The court decided not to hear an appeal from a Colorado medical marijuana dispensary that was denied federal tax breaks that other businesses can claim. Thomas said the Supreme Court's ruling in 2005 that made marijuana possession illegal may be outdated, especially now that state and federal policies are mixed on the matter.
"Once comprehensive, the Federal Government's current approach is a half-in, half-out regime that simultaneously tolerates and forbids local use of marijuana," he wrote in a dissenting opinion.
"This contradictory and unstable state of affairs strains basic principles of federalism and conceals traps for the unwary," he added.
During the past 16 years, federal policies have "greatly undermined" the reasoning behind the 2005 decision, Thomas said. Now 36 states allow medical marijuana use, and 18 allow recreational use. However, federal tax law only allows marijuana businesses to deduct the cost of goods sold, not business expenses such as rent and employee salaries.
"Under this rule, a business that is still in the red after it pays its workers and keeps the lights on might nonetheless owe substantial federal income tax," Thomas wrote.
In 2009 and 2013, the Department of Justice instructed federal prosecutors not to pursue cases against marijuana businesses as long as they follow state law, NBC News reported. Each year since 2015, Congress has also prevented the department from using federal money to prevent states from implementing their own marijuana laws. At the same time, the IRS continues to enforce its own regulations against marijuana growers and dealers, the news outlet reported.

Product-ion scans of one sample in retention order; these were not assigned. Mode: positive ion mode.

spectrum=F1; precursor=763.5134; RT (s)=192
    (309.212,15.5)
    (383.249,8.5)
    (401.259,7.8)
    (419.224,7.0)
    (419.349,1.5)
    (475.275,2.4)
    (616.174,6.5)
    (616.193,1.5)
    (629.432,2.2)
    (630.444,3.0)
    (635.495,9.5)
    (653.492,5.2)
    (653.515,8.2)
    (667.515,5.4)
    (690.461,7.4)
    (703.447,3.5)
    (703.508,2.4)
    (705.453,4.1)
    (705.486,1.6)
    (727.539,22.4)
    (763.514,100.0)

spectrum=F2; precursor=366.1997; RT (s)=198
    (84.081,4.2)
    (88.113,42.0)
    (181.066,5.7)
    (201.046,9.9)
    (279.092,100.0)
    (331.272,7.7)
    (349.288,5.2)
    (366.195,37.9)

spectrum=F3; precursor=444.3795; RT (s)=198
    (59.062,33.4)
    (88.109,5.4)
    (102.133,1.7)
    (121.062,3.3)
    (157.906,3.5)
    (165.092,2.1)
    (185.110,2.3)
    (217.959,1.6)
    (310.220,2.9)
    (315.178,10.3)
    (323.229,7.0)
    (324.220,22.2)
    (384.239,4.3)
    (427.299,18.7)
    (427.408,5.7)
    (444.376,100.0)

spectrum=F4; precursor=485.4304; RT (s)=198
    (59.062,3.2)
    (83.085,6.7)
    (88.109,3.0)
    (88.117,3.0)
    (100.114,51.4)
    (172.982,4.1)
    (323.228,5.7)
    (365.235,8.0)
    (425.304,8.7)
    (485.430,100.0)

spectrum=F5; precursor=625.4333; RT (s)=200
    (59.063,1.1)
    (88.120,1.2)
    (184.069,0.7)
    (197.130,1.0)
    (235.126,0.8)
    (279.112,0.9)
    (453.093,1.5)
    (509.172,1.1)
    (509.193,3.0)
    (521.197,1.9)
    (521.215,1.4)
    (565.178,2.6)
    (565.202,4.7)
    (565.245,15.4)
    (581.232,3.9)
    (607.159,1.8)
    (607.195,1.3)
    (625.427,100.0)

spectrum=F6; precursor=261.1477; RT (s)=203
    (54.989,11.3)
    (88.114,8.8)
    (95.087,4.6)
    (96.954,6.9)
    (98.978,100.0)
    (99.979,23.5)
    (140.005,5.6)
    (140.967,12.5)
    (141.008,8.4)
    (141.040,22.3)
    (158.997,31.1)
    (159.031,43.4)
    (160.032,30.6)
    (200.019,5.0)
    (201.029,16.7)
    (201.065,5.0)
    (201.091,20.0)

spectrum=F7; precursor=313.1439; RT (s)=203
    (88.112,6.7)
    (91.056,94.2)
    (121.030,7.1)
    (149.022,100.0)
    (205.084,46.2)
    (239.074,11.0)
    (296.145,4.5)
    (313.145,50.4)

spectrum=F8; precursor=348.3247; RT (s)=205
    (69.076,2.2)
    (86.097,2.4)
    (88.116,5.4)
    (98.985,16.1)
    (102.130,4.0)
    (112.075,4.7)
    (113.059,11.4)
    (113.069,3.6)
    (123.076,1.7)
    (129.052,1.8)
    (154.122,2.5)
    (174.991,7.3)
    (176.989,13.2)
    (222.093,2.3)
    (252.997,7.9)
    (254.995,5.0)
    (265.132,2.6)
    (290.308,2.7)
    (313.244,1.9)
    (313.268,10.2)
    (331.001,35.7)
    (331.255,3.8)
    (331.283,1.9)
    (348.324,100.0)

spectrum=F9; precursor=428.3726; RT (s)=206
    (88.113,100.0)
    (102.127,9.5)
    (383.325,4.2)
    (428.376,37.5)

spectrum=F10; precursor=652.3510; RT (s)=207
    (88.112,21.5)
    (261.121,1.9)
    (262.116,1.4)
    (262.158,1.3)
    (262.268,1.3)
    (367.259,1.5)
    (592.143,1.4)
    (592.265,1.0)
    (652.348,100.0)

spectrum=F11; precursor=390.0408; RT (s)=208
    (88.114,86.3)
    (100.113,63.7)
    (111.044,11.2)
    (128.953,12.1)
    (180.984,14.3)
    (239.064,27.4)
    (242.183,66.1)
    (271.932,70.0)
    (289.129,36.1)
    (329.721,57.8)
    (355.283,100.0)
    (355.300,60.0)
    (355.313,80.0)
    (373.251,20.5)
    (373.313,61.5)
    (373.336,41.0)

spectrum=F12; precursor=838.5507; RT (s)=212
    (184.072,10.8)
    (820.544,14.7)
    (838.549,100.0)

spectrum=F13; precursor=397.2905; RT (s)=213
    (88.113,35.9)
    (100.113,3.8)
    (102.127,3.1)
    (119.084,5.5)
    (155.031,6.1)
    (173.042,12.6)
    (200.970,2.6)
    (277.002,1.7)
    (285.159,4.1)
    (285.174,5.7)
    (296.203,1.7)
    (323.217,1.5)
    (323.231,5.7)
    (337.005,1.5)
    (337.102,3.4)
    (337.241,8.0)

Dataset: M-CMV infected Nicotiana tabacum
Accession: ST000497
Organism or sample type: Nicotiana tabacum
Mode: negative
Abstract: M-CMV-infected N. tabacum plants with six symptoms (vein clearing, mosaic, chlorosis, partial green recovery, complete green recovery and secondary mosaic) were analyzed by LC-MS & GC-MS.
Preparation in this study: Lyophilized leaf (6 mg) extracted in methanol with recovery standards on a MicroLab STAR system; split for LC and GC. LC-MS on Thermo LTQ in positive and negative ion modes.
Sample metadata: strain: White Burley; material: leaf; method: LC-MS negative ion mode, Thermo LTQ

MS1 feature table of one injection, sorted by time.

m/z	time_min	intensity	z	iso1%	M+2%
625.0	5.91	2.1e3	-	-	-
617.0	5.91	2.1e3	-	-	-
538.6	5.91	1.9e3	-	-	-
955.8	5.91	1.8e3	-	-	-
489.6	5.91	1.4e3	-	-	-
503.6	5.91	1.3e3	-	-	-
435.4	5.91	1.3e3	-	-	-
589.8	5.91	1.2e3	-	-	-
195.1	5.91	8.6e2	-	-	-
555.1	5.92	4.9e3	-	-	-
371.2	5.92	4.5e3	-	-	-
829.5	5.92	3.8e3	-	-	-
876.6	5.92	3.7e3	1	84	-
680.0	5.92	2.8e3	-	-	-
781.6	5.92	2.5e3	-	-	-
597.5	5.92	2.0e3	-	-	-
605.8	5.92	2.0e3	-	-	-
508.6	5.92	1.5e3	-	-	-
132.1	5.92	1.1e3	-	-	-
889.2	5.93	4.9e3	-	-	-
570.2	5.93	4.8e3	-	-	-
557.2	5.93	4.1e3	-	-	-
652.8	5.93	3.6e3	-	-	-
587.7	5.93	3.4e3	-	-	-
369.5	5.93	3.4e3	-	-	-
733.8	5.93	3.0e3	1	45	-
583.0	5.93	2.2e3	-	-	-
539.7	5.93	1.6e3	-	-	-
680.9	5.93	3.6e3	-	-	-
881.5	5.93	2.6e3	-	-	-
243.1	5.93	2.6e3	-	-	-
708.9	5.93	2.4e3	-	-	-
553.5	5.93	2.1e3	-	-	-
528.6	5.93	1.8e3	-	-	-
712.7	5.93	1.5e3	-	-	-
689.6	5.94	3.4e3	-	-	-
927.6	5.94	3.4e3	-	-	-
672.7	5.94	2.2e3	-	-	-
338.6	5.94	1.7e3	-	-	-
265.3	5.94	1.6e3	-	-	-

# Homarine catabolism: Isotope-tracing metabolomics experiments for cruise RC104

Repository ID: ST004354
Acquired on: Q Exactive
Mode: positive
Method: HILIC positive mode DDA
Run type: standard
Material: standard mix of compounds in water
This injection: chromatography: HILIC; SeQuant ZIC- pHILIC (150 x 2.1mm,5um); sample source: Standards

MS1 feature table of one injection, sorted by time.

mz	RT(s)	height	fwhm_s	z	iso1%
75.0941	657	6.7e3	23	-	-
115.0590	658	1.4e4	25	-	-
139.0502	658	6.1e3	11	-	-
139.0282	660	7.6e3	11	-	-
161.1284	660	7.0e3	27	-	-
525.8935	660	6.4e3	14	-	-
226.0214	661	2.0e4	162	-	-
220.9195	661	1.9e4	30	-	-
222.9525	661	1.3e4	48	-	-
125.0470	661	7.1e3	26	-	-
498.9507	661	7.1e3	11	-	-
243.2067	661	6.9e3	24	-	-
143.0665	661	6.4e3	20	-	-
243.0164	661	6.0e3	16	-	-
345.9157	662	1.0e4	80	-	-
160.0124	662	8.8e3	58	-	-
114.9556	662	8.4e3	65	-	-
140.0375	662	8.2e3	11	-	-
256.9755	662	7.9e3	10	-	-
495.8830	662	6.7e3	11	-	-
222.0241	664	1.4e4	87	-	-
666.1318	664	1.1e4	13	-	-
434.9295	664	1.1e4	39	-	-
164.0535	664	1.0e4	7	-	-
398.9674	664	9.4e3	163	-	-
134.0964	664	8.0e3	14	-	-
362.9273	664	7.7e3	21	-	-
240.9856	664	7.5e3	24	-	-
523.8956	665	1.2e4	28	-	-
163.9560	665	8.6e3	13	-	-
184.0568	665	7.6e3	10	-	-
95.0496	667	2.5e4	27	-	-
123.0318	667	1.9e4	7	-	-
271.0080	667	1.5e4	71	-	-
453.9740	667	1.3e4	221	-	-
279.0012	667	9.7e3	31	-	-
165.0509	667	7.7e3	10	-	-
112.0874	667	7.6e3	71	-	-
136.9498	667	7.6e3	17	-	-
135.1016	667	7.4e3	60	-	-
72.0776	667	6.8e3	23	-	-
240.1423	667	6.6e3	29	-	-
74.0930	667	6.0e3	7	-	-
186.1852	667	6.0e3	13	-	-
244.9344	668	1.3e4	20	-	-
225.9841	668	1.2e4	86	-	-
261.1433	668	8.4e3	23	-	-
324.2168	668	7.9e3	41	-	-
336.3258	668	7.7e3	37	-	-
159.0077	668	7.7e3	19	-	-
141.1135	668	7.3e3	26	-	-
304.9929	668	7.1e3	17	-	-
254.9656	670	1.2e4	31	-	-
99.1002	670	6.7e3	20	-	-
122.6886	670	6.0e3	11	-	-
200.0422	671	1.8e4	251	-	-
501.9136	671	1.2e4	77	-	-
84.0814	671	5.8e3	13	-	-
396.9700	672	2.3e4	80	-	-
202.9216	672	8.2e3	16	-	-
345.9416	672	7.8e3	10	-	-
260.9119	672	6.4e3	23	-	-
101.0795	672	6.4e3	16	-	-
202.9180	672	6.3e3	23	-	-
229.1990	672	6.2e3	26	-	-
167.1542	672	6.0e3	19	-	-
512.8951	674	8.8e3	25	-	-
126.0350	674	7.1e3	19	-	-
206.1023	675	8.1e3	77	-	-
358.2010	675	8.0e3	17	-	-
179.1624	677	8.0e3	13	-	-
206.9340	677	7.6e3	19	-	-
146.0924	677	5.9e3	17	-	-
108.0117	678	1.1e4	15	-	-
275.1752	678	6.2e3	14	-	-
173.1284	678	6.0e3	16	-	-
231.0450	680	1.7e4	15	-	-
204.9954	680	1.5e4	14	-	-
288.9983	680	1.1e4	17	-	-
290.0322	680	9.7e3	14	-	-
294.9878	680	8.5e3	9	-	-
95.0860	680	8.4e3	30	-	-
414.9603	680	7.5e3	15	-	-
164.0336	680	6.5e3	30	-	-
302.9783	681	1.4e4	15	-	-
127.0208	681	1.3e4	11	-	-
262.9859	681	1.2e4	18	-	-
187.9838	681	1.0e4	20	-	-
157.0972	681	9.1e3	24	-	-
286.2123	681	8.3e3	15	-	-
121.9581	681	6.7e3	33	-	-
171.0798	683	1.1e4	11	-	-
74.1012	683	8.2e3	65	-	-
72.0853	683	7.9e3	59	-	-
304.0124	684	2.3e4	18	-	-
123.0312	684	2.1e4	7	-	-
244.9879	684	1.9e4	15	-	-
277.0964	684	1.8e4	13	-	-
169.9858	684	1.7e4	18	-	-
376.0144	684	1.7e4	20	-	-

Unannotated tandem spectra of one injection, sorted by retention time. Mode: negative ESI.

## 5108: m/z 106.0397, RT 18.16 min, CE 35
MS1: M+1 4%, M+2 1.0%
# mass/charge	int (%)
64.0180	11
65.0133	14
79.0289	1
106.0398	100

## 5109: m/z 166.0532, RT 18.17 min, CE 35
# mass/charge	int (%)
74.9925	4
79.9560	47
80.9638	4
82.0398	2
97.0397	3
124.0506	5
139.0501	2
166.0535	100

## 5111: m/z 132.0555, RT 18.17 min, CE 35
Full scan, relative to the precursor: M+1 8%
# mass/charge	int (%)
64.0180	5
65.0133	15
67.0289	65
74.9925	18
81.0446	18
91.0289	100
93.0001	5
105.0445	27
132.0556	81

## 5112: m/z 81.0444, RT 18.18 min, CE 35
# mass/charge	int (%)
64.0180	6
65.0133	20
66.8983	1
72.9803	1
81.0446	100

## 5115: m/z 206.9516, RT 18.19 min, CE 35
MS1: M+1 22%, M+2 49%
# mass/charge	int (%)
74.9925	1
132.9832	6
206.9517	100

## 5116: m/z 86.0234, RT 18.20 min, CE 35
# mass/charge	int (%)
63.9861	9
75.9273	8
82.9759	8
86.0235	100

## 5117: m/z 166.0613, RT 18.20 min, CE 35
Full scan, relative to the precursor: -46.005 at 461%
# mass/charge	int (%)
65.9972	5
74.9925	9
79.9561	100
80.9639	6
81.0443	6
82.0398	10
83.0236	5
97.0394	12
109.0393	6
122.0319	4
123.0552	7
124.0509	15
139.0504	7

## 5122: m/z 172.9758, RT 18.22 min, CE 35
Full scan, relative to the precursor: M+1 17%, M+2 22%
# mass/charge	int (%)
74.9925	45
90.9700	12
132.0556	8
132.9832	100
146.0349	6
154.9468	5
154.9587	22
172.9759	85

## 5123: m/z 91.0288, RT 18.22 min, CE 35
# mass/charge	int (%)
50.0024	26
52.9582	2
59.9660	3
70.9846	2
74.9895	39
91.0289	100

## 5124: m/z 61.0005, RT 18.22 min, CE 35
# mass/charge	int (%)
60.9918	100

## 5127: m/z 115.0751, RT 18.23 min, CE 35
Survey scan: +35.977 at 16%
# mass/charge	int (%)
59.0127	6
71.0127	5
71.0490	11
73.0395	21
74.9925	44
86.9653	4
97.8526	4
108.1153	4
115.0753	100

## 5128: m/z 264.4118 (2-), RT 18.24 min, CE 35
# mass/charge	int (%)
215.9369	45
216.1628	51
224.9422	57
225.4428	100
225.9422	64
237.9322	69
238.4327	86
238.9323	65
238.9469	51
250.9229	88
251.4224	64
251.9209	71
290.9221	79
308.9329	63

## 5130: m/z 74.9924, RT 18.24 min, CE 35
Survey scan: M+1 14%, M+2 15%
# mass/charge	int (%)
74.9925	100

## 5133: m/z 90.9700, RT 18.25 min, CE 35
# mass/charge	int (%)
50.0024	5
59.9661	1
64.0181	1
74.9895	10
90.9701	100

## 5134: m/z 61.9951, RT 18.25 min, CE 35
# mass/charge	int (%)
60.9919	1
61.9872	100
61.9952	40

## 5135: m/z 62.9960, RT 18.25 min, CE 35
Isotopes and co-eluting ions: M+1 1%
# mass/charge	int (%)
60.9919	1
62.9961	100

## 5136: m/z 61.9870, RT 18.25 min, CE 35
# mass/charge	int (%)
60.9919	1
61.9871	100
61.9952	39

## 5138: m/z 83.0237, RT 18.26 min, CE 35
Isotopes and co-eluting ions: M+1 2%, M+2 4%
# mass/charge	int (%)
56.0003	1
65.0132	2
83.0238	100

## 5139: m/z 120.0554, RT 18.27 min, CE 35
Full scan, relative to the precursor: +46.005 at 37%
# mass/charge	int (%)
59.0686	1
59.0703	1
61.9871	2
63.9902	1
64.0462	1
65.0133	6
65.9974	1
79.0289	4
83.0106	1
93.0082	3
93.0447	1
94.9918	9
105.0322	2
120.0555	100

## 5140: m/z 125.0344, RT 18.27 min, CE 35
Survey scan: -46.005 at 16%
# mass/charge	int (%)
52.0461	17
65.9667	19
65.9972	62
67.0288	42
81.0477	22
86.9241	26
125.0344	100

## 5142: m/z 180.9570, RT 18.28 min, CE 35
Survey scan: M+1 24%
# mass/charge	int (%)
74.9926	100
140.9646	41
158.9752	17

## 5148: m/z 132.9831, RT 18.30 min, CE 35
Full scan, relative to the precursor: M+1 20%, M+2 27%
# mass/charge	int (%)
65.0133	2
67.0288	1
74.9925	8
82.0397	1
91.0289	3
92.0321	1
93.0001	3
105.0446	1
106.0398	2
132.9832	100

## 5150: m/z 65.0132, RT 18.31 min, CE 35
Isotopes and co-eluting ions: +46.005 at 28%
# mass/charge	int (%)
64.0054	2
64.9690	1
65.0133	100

"A prohibition on intrastate use or cultivation of marijuana may no longer be necessary or proper to support the Federal Government's piecemeal approach," Thomas wrote.
On Monday night, Thomas' remarks drew wide-ranging attention online, according to Newsweek. Historians, politicians and cannabis advocates weighed in on social media, often remarking with surprise or humor that the conservative justice would comment on marijuana legalization before some left-leaning lawmakers.
"Justice Thomas' comments reflect what has been obvious to the vast majority of Americans for some time now," Erik Altieri, executive director of pro-legalization group NORML, said in a statement.
"With nearly half of all Americans residing in a state where the use of marijuana by adults is completing legal, it is both absurd and problematic for the federal government to continue to define cannabis as a prohibited Schedule I controlled substance," Altieri said.
Two weeks ago, Democrats introduced a bill in Congress that would decriminalize cannabis at the federal level, according to The Verge. The Drug Policy Reform Act would end criminal penalties for drug possession, expunge criminal records and shift regulatory authority to the Department of Health and Human Services to "emphasize that substance use is a health issue and not a criminal issue."
NBC News: "Clarence Thomas says federal laws against marijuana may no longer be necessary."
Supreme Court of the United States: "Standing Akimbo, LLC v. United States, petition for writ of certiorari."
Supreme Court of the United States: "Statement of Thomas, J., No. 20-645."
Newsweek: "Justice Clarence Thomas Praised for Suggesting It's Time to Lift Federal Marijuana Ban."
NORML: "Supreme Court Justice Questions Whether Federal Ban on Marijuana Remains 'Proper.'"
The Verge: "Democrats in Congress introduce decriminalization bill for all drugs, not just weed."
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Cite this: Clarence Thomas Says US Marijuana Laws 'May No Longer Be Necessary' - Medscape - Jun 29, 2021.